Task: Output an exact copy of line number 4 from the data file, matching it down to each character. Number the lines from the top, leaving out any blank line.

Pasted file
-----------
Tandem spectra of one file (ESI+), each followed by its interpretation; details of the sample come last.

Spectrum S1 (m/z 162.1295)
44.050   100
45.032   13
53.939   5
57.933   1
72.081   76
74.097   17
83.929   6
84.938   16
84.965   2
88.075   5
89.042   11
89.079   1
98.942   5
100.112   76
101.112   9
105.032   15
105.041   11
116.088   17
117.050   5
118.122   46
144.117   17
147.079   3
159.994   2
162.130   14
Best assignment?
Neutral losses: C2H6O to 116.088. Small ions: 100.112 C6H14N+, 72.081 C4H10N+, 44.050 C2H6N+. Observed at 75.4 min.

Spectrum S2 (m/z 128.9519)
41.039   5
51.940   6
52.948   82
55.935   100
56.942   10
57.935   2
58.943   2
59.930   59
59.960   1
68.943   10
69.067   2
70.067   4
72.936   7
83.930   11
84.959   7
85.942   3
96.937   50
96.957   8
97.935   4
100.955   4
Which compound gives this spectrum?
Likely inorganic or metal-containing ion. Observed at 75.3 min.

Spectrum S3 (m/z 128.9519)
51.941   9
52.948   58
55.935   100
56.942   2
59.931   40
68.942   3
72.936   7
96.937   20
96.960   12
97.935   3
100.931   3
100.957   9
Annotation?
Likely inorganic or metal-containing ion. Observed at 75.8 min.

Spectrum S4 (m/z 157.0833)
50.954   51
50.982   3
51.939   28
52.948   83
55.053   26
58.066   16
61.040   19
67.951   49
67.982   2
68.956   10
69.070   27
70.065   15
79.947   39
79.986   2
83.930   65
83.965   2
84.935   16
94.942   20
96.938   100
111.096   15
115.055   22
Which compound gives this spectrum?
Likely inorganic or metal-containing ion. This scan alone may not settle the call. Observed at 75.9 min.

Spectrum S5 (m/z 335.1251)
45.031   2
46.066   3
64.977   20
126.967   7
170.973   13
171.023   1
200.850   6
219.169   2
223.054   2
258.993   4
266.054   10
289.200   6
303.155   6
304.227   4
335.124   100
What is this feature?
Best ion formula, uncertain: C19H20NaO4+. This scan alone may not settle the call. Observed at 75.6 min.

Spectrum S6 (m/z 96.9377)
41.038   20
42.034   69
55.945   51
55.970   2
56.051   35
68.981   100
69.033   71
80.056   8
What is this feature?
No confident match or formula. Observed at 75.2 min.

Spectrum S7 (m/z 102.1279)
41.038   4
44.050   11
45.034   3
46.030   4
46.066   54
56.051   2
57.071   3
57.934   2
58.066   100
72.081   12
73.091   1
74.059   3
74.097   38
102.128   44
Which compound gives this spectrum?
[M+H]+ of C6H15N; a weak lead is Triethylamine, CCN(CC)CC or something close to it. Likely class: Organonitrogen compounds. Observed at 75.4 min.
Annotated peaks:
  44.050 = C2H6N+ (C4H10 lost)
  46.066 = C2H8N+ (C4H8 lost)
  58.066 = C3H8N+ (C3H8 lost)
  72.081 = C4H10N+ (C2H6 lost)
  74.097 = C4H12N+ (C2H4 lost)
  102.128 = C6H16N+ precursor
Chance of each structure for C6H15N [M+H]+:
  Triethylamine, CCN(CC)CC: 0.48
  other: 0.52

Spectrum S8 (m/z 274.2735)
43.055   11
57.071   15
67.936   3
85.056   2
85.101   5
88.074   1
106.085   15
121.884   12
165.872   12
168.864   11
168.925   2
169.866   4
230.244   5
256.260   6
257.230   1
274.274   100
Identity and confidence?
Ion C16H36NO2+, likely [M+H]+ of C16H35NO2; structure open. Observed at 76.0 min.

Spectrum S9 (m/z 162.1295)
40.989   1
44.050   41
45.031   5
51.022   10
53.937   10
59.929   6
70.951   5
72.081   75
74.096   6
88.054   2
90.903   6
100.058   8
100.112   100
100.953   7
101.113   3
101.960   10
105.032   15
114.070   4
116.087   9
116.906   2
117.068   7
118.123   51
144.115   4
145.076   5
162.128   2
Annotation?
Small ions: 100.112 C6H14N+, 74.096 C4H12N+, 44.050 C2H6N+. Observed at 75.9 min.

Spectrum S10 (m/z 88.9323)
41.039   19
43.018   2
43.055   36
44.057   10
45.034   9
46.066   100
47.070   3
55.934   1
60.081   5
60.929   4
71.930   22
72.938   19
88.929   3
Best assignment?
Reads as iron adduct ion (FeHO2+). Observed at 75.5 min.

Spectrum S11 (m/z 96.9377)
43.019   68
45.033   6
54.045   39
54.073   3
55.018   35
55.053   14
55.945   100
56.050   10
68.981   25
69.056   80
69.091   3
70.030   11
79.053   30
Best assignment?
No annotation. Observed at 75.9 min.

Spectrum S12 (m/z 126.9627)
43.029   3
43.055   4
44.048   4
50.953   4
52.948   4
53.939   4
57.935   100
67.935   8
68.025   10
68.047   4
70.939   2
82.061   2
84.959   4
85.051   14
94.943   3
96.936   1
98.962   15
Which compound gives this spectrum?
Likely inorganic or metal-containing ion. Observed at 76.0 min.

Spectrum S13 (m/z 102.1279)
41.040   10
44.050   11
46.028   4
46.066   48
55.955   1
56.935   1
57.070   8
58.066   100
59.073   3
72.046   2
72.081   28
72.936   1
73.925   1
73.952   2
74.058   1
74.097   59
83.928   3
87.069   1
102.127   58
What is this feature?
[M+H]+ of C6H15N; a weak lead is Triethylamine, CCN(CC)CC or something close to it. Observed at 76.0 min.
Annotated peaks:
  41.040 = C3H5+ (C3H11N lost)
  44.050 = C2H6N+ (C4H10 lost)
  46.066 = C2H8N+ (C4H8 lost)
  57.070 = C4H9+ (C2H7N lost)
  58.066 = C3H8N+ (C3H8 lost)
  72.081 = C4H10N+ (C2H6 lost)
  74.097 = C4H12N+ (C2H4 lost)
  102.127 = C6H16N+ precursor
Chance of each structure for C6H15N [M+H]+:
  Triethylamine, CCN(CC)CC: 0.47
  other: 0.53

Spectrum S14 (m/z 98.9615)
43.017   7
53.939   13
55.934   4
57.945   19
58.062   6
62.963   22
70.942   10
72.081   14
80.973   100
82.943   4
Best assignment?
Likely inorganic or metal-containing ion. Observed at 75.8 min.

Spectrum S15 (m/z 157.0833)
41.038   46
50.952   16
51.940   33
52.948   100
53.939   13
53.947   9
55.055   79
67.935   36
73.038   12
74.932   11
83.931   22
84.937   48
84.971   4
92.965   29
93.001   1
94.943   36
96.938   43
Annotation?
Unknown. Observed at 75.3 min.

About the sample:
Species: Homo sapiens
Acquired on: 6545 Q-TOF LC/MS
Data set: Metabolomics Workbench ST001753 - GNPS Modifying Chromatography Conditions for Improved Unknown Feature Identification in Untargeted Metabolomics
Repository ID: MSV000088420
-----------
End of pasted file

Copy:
45.032   13